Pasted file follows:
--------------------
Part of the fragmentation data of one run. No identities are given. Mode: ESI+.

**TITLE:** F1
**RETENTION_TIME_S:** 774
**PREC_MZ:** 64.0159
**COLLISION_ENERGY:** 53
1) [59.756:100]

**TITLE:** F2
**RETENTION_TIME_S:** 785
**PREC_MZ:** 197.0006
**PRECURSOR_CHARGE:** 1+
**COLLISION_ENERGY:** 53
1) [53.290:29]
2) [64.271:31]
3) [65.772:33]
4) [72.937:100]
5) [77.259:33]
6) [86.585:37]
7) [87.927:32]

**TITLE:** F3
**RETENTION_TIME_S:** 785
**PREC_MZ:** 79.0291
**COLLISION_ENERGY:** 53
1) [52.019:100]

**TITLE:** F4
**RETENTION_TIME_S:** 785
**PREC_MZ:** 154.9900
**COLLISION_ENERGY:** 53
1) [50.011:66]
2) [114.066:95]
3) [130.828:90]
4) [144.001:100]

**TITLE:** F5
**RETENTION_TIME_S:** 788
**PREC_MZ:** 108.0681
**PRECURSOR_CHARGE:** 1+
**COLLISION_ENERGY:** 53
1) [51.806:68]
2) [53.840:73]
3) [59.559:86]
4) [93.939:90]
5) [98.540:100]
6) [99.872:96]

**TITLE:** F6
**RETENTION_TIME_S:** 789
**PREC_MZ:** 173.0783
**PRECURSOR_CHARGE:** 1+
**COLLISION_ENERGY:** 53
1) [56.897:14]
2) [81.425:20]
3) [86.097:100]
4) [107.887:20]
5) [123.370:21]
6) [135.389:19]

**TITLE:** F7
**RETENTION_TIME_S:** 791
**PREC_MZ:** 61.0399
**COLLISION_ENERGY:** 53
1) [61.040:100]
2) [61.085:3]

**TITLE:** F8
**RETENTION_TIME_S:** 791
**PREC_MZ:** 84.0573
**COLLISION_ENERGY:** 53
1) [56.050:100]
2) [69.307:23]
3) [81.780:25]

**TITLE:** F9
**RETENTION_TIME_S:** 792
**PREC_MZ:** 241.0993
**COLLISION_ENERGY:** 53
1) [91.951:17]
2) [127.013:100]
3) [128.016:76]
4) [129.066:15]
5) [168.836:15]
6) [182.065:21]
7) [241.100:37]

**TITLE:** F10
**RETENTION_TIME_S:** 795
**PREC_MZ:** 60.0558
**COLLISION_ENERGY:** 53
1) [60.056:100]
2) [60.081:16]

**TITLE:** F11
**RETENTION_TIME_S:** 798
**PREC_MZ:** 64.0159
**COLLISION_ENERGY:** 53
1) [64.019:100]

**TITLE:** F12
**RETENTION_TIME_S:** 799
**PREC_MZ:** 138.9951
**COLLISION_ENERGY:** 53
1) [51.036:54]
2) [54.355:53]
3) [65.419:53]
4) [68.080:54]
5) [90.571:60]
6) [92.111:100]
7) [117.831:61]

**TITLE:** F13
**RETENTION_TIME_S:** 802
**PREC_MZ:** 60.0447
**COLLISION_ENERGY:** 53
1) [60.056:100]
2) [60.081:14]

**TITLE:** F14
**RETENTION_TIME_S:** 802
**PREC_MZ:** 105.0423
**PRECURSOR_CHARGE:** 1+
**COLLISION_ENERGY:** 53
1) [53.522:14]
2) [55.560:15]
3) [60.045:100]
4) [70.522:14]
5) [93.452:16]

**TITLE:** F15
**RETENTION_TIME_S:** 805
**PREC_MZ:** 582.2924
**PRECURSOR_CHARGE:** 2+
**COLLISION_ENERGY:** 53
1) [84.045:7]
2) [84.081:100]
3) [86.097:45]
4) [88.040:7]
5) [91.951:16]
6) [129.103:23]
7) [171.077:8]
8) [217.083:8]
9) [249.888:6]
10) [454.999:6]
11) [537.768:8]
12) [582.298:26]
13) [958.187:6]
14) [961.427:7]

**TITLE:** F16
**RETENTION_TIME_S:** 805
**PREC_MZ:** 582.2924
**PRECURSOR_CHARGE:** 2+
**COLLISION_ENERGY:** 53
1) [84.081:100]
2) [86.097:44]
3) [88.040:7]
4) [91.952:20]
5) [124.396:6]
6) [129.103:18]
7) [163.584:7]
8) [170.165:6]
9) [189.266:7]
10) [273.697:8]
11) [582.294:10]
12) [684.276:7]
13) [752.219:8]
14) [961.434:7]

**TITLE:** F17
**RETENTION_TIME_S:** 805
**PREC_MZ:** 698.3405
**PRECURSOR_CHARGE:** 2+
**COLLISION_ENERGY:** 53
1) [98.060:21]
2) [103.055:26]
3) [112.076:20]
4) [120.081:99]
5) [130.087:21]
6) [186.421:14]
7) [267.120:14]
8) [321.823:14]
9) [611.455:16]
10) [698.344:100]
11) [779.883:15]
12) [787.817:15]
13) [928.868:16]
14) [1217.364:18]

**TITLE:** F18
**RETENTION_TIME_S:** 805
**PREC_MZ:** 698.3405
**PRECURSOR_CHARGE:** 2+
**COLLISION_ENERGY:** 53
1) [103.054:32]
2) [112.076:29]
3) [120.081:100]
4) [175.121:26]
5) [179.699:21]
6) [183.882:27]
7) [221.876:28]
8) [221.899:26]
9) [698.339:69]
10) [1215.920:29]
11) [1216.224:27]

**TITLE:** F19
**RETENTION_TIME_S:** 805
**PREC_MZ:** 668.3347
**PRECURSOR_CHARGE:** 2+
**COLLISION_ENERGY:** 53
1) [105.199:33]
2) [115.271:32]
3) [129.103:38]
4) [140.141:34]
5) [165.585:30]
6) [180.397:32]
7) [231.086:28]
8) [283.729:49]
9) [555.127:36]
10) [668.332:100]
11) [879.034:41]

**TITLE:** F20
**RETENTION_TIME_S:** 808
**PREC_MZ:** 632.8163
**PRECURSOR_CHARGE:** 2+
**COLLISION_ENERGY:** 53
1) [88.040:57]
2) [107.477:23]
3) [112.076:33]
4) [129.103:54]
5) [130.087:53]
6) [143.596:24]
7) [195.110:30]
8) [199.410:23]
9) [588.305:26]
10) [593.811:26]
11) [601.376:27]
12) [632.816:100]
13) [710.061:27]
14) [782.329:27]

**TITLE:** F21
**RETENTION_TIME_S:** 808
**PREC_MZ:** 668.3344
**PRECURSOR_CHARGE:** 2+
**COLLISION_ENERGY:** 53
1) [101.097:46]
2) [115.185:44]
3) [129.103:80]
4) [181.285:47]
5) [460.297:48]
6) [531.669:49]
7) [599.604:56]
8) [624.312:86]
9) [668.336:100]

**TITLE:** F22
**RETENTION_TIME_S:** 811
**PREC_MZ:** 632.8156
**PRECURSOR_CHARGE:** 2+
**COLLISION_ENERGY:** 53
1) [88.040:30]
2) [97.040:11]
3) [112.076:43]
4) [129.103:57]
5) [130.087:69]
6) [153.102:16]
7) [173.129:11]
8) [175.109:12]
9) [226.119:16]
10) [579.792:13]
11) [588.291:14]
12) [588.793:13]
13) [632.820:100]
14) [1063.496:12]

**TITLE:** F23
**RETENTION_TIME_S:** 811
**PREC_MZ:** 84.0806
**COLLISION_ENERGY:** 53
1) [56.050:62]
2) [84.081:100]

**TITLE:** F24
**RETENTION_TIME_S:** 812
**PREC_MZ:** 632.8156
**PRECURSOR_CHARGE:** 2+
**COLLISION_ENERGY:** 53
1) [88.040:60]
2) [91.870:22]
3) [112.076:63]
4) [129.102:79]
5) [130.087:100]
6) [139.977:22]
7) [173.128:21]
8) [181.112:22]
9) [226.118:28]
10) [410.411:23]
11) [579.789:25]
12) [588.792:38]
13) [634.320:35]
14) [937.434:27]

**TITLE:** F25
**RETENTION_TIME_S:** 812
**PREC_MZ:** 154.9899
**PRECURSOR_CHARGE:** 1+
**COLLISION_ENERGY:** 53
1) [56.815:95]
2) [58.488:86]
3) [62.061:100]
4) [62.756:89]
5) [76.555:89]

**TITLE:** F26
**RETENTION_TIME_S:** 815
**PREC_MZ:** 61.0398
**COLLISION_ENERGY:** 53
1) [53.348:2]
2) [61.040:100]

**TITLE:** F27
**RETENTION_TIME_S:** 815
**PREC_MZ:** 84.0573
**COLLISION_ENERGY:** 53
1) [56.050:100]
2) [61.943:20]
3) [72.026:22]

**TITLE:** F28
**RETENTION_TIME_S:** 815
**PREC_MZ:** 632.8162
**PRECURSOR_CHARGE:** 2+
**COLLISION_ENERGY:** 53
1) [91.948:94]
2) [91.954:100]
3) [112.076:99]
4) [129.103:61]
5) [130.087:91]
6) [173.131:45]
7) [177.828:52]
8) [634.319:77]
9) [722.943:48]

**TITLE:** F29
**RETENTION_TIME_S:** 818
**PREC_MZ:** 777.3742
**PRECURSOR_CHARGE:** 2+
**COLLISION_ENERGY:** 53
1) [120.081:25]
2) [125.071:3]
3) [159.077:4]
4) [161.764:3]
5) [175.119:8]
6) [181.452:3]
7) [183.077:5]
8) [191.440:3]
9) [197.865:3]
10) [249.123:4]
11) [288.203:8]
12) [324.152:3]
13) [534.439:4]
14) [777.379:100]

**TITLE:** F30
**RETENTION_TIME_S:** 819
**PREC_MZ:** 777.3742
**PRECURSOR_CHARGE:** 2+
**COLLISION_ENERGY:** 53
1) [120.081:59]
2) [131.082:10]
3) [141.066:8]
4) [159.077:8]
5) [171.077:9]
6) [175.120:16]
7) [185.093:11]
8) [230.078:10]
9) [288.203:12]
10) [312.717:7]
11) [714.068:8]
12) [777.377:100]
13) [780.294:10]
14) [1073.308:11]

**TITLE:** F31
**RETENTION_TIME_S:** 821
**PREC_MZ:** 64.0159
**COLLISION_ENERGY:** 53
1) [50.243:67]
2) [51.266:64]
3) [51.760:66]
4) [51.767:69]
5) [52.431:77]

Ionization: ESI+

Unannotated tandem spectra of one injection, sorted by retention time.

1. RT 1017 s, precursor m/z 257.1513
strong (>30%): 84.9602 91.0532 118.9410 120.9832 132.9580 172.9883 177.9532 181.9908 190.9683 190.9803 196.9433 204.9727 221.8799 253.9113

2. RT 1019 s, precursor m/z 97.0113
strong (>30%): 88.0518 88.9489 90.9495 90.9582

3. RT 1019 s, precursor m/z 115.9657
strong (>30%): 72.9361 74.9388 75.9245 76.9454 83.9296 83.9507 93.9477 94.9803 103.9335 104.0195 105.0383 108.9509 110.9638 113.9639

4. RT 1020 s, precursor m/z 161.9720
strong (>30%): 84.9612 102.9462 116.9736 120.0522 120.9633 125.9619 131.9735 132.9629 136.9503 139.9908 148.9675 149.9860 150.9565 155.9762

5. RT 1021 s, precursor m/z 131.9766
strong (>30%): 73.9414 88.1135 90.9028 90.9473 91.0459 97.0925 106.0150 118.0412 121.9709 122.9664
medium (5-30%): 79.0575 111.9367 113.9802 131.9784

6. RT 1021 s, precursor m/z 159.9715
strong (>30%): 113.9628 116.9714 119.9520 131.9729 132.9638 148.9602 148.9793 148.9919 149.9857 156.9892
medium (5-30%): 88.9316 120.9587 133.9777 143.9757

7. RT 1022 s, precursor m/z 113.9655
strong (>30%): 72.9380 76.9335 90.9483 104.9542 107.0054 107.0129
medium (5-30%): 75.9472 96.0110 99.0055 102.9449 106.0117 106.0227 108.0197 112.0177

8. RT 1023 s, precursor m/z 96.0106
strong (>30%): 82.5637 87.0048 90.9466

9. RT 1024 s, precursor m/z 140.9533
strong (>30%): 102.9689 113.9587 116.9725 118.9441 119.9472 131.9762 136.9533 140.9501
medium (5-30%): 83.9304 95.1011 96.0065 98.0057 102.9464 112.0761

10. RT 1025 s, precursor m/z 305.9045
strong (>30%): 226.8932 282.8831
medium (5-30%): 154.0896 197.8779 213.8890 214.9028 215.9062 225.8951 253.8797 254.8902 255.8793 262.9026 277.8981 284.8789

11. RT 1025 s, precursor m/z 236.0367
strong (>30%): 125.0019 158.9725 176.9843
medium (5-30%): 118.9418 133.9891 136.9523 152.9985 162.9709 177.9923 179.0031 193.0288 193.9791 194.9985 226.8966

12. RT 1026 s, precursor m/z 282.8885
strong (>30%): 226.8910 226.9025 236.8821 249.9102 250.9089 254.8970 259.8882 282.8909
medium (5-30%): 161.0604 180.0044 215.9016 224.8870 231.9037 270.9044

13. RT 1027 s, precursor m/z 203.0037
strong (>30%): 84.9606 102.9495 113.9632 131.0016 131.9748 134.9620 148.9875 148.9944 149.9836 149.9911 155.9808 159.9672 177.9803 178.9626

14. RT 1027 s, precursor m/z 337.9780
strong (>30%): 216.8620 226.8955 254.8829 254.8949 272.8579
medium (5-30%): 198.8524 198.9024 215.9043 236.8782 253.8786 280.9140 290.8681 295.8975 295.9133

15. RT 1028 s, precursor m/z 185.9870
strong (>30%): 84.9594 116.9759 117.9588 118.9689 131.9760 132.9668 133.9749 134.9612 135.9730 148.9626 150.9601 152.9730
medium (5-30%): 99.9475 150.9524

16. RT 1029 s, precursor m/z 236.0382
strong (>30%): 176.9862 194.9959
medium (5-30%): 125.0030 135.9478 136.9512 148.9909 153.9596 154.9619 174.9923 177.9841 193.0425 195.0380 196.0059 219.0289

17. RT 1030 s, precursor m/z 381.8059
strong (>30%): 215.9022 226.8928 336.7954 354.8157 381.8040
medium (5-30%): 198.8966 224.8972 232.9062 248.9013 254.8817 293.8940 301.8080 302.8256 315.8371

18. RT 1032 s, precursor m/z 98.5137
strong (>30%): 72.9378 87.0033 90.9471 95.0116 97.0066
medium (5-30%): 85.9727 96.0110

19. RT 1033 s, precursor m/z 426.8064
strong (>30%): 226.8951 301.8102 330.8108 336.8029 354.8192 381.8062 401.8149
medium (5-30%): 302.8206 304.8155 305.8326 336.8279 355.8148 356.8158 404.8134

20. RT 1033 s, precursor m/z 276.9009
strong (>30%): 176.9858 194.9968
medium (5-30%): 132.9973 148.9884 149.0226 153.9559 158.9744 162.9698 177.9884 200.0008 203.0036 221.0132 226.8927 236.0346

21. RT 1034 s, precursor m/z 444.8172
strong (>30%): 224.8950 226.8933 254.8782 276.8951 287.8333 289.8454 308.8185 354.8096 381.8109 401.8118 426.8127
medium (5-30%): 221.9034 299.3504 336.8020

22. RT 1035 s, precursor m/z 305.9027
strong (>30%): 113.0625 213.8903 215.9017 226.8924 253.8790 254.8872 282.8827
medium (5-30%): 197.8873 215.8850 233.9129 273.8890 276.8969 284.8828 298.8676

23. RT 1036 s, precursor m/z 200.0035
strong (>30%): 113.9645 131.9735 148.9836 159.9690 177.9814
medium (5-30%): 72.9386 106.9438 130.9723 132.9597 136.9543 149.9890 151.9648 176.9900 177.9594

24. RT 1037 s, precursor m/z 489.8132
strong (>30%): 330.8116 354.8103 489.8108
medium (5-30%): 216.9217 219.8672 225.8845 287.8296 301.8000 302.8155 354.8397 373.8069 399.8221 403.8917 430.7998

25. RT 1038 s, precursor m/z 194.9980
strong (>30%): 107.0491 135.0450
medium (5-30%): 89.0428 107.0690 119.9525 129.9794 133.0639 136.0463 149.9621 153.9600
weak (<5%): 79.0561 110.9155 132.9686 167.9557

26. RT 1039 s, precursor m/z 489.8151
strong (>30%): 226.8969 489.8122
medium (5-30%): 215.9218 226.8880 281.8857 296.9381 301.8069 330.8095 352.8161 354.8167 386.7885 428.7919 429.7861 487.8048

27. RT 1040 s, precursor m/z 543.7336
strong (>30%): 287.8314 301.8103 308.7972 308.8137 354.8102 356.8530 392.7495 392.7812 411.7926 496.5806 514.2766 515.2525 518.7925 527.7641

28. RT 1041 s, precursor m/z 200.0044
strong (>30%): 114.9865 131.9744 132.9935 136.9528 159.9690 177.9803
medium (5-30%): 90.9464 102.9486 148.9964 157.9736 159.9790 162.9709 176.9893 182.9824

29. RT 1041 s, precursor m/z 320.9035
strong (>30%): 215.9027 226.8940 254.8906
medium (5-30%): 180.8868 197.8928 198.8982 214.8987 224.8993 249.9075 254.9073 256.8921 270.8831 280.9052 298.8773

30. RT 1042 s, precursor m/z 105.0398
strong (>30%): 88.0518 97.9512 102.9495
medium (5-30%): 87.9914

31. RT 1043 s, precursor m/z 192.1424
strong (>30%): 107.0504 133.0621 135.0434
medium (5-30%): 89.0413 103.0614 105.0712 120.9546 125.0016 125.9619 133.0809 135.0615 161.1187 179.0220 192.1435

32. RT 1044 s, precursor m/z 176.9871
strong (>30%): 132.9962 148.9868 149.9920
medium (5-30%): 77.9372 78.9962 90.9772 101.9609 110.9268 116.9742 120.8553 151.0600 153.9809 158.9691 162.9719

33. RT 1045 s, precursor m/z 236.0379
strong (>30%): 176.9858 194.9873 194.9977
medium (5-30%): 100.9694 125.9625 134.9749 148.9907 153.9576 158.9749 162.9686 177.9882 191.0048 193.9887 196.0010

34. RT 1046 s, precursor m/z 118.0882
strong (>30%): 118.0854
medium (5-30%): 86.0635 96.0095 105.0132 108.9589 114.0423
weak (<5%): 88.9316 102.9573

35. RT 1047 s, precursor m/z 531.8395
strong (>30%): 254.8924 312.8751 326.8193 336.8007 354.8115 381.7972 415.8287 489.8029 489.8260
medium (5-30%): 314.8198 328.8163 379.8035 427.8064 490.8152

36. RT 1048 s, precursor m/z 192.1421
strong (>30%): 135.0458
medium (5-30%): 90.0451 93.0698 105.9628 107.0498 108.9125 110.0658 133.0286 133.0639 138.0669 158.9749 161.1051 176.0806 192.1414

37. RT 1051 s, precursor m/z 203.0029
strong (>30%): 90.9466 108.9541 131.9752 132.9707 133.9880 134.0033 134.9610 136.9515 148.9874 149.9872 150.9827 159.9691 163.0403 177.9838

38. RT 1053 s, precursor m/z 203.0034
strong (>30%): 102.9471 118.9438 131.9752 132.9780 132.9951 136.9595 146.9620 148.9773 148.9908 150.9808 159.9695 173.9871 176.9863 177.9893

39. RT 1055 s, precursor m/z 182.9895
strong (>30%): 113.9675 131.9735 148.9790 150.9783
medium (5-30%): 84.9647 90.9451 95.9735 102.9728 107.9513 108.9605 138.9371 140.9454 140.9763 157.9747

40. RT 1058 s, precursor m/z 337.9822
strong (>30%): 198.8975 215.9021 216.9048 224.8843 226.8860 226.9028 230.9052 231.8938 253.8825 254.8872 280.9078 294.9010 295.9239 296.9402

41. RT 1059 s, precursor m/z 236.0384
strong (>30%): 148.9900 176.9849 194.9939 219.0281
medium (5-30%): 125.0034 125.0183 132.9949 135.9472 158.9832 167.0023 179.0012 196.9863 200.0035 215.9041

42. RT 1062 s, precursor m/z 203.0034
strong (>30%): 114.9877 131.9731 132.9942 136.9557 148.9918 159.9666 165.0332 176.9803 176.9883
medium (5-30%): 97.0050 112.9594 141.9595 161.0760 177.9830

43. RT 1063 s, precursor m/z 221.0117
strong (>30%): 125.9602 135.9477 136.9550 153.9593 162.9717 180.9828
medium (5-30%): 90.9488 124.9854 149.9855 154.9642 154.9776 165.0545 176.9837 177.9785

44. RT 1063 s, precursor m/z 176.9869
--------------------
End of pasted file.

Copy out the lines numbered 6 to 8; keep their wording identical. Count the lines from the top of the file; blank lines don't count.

1) [59.756:100]

**TITLE:** F2
**RETENTION_TIME_S:** 785